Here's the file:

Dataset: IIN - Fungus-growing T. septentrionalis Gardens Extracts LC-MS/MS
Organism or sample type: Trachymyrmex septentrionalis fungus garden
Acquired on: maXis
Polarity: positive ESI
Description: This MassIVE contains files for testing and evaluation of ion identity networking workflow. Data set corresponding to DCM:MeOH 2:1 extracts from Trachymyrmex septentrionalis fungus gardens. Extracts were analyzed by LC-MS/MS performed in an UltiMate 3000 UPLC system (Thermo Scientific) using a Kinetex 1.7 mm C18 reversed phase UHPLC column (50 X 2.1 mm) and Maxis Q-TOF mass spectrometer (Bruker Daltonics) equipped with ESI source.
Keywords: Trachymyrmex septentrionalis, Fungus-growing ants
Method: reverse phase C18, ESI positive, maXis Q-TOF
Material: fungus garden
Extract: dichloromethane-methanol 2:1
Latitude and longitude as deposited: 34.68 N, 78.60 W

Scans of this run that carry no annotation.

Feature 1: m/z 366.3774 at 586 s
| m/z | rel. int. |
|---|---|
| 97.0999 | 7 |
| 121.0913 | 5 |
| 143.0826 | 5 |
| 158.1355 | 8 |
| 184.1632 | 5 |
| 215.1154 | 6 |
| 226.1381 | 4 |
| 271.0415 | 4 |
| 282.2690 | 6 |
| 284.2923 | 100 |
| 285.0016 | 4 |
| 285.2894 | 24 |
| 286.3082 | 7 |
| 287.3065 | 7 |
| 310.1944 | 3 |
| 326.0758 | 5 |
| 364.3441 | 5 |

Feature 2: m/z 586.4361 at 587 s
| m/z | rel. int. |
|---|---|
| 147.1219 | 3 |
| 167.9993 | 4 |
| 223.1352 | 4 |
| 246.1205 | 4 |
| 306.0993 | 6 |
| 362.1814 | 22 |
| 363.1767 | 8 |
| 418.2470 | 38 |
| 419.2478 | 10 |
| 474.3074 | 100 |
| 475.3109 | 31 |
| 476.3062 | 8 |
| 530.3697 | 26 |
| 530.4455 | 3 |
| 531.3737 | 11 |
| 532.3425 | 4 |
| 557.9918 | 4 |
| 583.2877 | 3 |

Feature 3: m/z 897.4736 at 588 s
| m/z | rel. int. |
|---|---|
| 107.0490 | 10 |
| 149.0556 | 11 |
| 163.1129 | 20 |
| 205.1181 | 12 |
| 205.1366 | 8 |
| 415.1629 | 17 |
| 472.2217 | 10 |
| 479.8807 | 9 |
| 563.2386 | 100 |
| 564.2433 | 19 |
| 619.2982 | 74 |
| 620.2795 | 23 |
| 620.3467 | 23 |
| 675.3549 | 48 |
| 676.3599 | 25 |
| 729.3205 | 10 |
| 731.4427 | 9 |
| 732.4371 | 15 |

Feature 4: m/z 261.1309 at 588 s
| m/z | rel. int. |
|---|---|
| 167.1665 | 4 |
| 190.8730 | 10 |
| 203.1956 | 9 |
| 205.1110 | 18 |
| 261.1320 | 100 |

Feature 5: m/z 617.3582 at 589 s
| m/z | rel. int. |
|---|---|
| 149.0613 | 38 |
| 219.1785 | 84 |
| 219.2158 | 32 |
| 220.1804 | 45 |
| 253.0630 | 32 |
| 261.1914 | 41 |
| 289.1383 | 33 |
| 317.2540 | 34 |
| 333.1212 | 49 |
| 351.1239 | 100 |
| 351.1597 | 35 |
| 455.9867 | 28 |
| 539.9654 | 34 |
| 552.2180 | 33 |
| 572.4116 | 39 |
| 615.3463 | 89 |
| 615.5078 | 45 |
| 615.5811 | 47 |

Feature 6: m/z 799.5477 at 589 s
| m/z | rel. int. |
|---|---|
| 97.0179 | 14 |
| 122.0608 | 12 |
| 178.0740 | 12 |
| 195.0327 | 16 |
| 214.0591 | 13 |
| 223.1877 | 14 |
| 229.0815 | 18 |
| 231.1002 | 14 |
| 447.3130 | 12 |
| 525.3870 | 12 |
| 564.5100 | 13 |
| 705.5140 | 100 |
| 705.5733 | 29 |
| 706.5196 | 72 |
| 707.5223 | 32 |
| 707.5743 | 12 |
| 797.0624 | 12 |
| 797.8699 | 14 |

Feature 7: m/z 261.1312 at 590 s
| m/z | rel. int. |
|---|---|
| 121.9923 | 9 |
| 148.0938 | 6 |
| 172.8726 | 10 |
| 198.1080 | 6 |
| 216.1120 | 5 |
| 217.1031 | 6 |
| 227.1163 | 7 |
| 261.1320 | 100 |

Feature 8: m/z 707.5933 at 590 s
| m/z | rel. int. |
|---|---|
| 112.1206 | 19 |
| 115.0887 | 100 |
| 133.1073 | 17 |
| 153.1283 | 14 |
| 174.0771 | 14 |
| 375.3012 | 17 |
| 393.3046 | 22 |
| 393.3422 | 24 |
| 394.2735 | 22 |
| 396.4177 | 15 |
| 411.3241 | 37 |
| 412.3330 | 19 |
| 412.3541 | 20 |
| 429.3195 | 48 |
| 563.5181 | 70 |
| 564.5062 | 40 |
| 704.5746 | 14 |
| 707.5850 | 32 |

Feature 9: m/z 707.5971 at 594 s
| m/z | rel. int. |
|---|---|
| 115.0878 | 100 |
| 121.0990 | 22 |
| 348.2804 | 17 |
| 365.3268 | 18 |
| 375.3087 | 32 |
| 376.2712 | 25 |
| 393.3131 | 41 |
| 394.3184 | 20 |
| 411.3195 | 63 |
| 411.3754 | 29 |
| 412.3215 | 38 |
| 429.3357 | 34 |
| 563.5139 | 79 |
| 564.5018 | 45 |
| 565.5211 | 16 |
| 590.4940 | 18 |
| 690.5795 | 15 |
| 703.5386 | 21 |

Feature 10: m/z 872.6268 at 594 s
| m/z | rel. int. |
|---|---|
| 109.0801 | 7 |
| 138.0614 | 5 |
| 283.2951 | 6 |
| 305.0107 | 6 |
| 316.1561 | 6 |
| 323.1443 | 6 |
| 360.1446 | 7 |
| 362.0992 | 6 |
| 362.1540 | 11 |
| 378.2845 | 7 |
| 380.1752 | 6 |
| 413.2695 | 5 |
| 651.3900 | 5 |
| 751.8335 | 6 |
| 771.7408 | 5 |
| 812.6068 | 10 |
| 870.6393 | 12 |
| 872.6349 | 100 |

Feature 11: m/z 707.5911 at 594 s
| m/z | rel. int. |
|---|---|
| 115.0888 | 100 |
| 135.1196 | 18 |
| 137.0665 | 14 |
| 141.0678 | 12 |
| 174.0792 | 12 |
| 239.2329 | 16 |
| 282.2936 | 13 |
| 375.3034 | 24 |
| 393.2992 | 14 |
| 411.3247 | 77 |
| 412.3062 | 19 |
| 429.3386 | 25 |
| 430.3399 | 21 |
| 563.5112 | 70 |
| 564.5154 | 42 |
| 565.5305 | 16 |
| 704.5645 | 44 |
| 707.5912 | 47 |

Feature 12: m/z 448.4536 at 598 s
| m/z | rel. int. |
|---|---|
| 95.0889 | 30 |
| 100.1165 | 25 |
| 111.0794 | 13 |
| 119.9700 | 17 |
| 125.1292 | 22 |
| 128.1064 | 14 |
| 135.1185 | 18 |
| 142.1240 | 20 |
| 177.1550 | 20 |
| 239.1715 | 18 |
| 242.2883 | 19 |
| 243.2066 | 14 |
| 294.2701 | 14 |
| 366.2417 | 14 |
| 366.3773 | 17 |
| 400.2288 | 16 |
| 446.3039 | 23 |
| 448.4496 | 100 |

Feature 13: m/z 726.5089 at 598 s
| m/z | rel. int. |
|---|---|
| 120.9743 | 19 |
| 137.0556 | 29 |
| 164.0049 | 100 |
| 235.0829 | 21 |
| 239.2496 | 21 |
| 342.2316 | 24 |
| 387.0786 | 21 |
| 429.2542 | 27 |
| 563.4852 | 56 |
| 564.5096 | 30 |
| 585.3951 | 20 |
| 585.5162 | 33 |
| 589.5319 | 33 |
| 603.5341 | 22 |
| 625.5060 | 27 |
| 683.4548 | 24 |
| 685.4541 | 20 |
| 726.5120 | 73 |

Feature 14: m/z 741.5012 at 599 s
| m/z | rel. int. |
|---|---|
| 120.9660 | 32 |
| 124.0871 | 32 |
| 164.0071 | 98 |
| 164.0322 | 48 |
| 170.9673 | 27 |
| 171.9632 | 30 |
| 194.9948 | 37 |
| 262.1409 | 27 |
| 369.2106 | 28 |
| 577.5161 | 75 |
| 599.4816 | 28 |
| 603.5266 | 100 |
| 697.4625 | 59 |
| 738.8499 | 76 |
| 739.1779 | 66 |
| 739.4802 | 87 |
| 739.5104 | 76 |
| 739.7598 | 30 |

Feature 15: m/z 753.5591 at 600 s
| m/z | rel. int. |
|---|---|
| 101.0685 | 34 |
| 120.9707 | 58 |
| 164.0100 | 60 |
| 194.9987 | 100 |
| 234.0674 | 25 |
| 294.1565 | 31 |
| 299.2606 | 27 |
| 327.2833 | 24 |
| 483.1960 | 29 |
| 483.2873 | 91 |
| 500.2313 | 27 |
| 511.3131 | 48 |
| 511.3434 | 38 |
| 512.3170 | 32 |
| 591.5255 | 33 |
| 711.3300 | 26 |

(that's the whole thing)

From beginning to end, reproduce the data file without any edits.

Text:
Dataset: IIN - Fungus-growing T. septentrionalis Gardens Extracts LC-MS/MS
Organism or sample type: Trachymyrmex septentrionalis fungus garden
Acquired on: maXis
Polarity: positive ESI
Description: This MassIVE contains files for testing and evaluation of ion identity networking workflow. Data set corresponding to DCM:MeOH 2:1 extracts from Trachymyrmex septentrionalis fungus gardens. Extracts were analyzed by LC-MS/MS performed in an UltiMate 3000 UPLC system (Thermo Scientific) using a Kinetex 1.7 mm C18 reversed phase UHPLC column (50 X 2.1 mm) and Maxis Q-TOF mass spectrometer (Bruker Daltonics) equipped with ESI source.
Keywords: Trachymyrmex septentrionalis, Fungus-growing ants
Method: reverse phase C18, ESI positive, maXis Q-TOF
Material: fungus garden
Extract: dichloromethane-methanol 2:1
Latitude and longitude as deposited: 34.68 N, 78.60 W

Scans of this run that carry no annotation.

Feature 1: m/z 366.3774 at 586 s
| m/z | rel. int. |
|---|---|
| 97.0999 | 7 |
| 121.0913 | 5 |
| 143.0826 | 5 |
| 158.1355 | 8 |
| 184.1632 | 5 |
| 215.1154 | 6 |
| 226.1381 | 4 |
| 271.0415 | 4 |
| 282.2690 | 6 |
| 284.2923 | 100 |
| 285.0016 | 4 |
| 285.2894 | 24 |
| 286.3082 | 7 |
| 287.3065 | 7 |
| 310.1944 | 3 |
| 326.0758 | 5 |
| 364.3441 | 5 |

Feature 2: m/z 586.4361 at 587 s
| m/z | rel. int. |
|---|---|
| 147.1219 | 3 |
| 167.9993 | 4 |
| 223.1352 | 4 |
| 246.1205 | 4 |
| 306.0993 | 6 |
| 362.1814 | 22 |
| 363.1767 | 8 |
| 418.2470 | 38 |
| 419.2478 | 10 |
| 474.3074 | 100 |
| 475.3109 | 31 |
| 476.3062 | 8 |
| 530.3697 | 26 |
| 530.4455 | 3 |
| 531.3737 | 11 |
| 532.3425 | 4 |
| 557.9918 | 4 |
| 583.2877 | 3 |

Feature 3: m/z 897.4736 at 588 s
| m/z | rel. int. |
|---|---|
| 107.0490 | 10 |
| 149.0556 | 11 |
| 163.1129 | 20 |
| 205.1181 | 12 |
| 205.1366 | 8 |
| 415.1629 | 17 |
| 472.2217 | 10 |
| 479.8807 | 9 |
| 563.2386 | 100 |
| 564.2433 | 19 |
| 619.2982 | 74 |
| 620.2795 | 23 |
| 620.3467 | 23 |
| 675.3549 | 48 |
| 676.3599 | 25 |
| 729.3205 | 10 |
| 731.4427 | 9 |
| 732.4371 | 15 |

Feature 4: m/z 261.1309 at 588 s
| m/z | rel. int. |
|---|---|
| 167.1665 | 4 |
| 190.8730 | 10 |
| 203.1956 | 9 |
| 205.1110 | 18 |
| 261.1320 | 100 |

Feature 5: m/z 617.3582 at 589 s
| m/z | rel. int. |
|---|---|
| 149.0613 | 38 |
| 219.1785 | 84 |
| 219.2158 | 32 |
| 220.1804 | 45 |
| 253.0630 | 32 |
| 261.1914 | 41 |
| 289.1383 | 33 |
| 317.2540 | 34 |
| 333.1212 | 49 |
| 351.1239 | 100 |
| 351.1597 | 35 |
| 455.9867 | 28 |
| 539.9654 | 34 |
| 552.2180 | 33 |
| 572.4116 | 39 |
| 615.3463 | 89 |
| 615.5078 | 45 |
| 615.5811 | 47 |

Feature 6: m/z 799.5477 at 589 s
| m/z | rel. int. |
|---|---|
| 97.0179 | 14 |
| 122.0608 | 12 |
| 178.0740 | 12 |
| 195.0327 | 16 |
| 214.0591 | 13 |
| 223.1877 | 14 |
| 229.0815 | 18 |
| 231.1002 | 14 |
| 447.3130 | 12 |
| 525.3870 | 12 |
| 564.5100 | 13 |
| 705.5140 | 100 |
| 705.5733 | 29 |
| 706.5196 | 72 |
| 707.5223 | 32 |
| 707.5743 | 12 |
| 797.0624 | 12 |
| 797.8699 | 14 |

Feature 7: m/z 261.1312 at 590 s
| m/z | rel. int. |
|---|---|
| 121.9923 | 9 |
| 148.0938 | 6 |
| 172.8726 | 10 |
| 198.1080 | 6 |
| 216.1120 | 5 |
| 217.1031 | 6 |
| 227.1163 | 7 |
| 261.1320 | 100 |

Feature 8: m/z 707.5933 at 590 s
| m/z | rel. int. |
|---|---|
| 112.1206 | 19 |
| 115.0887 | 100 |
| 133.1073 | 17 |
| 153.1283 | 14 |
| 174.0771 | 14 |
| 375.3012 | 17 |
| 393.3046 | 22 |
| 393.3422 | 24 |
| 394.2735 | 22 |
| 396.4177 | 15 |
| 411.3241 | 37 |
| 412.3330 | 19 |
| 412.3541 | 20 |
| 429.3195 | 48 |
| 563.5181 | 70 |
| 564.5062 | 40 |
| 704.5746 | 14 |
| 707.5850 | 32 |

Feature 9: m/z 707.5971 at 594 s
| m/z | rel. int. |
|---|---|
| 115.0878 | 100 |
| 121.0990 | 22 |
| 348.2804 | 17 |
| 365.3268 | 18 |
| 375.3087 | 32 |
| 376.2712 | 25 |
| 393.3131 | 41 |
| 394.3184 | 20 |
| 411.3195 | 63 |
| 411.3754 | 29 |
| 412.3215 | 38 |
| 429.3357 | 34 |
| 563.5139 | 79 |
| 564.5018 | 45 |
| 565.5211 | 16 |
| 590.4940 | 18 |
| 690.5795 | 15 |
| 703.5386 | 21 |

Feature 10: m/z 872.6268 at 594 s
| m/z | rel. int. |
|---|---|
| 109.0801 | 7 |
| 138.0614 | 5 |
| 283.2951 | 6 |
| 305.0107 | 6 |
| 316.1561 | 6 |
| 323.1443 | 6 |
| 360.1446 | 7 |
| 362.0992 | 6 |
| 362.1540 | 11 |
| 378.2845 | 7 |
| 380.1752 | 6 |
| 413.2695 | 5 |
| 651.3900 | 5 |
| 751.8335 | 6 |
| 771.7408 | 5 |
| 812.6068 | 10 |
| 870.6393 | 12 |
| 872.6349 | 100 |

Feature 11: m/z 707.5911 at 594 s
| m/z | rel. int. |
|---|---|
| 115.0888 | 100 |
| 135.1196 | 18 |
| 137.0665 | 14 |
| 141.0678 | 12 |
| 174.0792 | 12 |
| 239.2329 | 16 |
| 282.2936 | 13 |
| 375.3034 | 24 |
| 393.2992 | 14 |
| 411.3247 | 77 |
| 412.3062 | 19 |
| 429.3386 | 25 |
| 430.3399 | 21 |
| 563.5112 | 70 |
| 564.5154 | 42 |
| 565.5305 | 16 |
| 704.5645 | 44 |
| 707.5912 | 47 |

Feature 12: m/z 448.4536 at 598 s
| m/z | rel. int. |
|---|---|
| 95.0889 | 30 |
| 100.1165 | 25 |
| 111.0794 | 13 |
| 119.9700 | 17 |
| 125.1292 | 22 |
| 128.1064 | 14 |
| 135.1185 | 18 |
| 142.1240 | 20 |
| 177.1550 | 20 |
| 239.1715 | 18 |
| 242.2883 | 19 |
| 243.2066 | 14 |
| 294.2701 | 14 |
| 366.2417 | 14 |
| 366.3773 | 17 |
| 400.2288 | 16 |
| 446.3039 | 23 |
| 448.4496 | 100 |

Feature 13: m/z 726.5089 at 598 s
| m/z | rel. int. |
|---|---|
| 120.9743 | 19 |
| 137.0556 | 29 |
| 164.0049 | 100 |
| 235.0829 | 21 |
| 239.2496 | 21 |
| 342.2316 | 24 |
| 387.0786 | 21 |
| 429.2542 | 27 |
| 563.4852 | 56 |
| 564.5096 | 30 |
| 585.3951 | 20 |
| 585.5162 | 33 |
| 589.5319 | 33 |
| 603.5341 | 22 |
| 625.5060 | 27 |
| 683.4548 | 24 |
| 685.4541 | 20 |
| 726.5120 | 73 |

Feature 14: m/z 741.5012 at 599 s
| m/z | rel. int. |
|---|---|
| 120.9660 | 32 |
| 124.0871 | 32 |
| 164.0071 | 98 |
| 164.0322 | 48 |
| 170.9673 | 27 |
| 171.9632 | 30 |
| 194.9948 | 37 |
| 262.1409 | 27 |
| 369.2106 | 28 |
| 577.5161 | 75 |
| 599.4816 | 28 |
| 603.5266 | 100 |
| 697.4625 | 59 |
| 738.8499 | 76 |
| 739.1779 | 66 |
| 739.4802 | 87 |
| 739.5104 | 76 |
| 739.7598 | 30 |

Feature 15: m/z 753.5591 at 600 s
| m/z | rel. int. |
|---|---|
| 101.0685 | 34 |
| 120.9707 | 58 |
| 164.0100 | 60 |
| 194.9987 | 100 |
| 234.0674 | 25 |
| 294.1565 | 31 |
| 299.2606 | 27 |
| 327.2833 | 24 |
| 483.1960 | 29 |
| 483.2873 | 91 |
| 500.2313 | 27 |
| 511.3131 | 48 |
| 511.3434 | 38 |
| 512.3170 | 32 |
| 591.5255 | 33 |
| 711.3300 | 26 |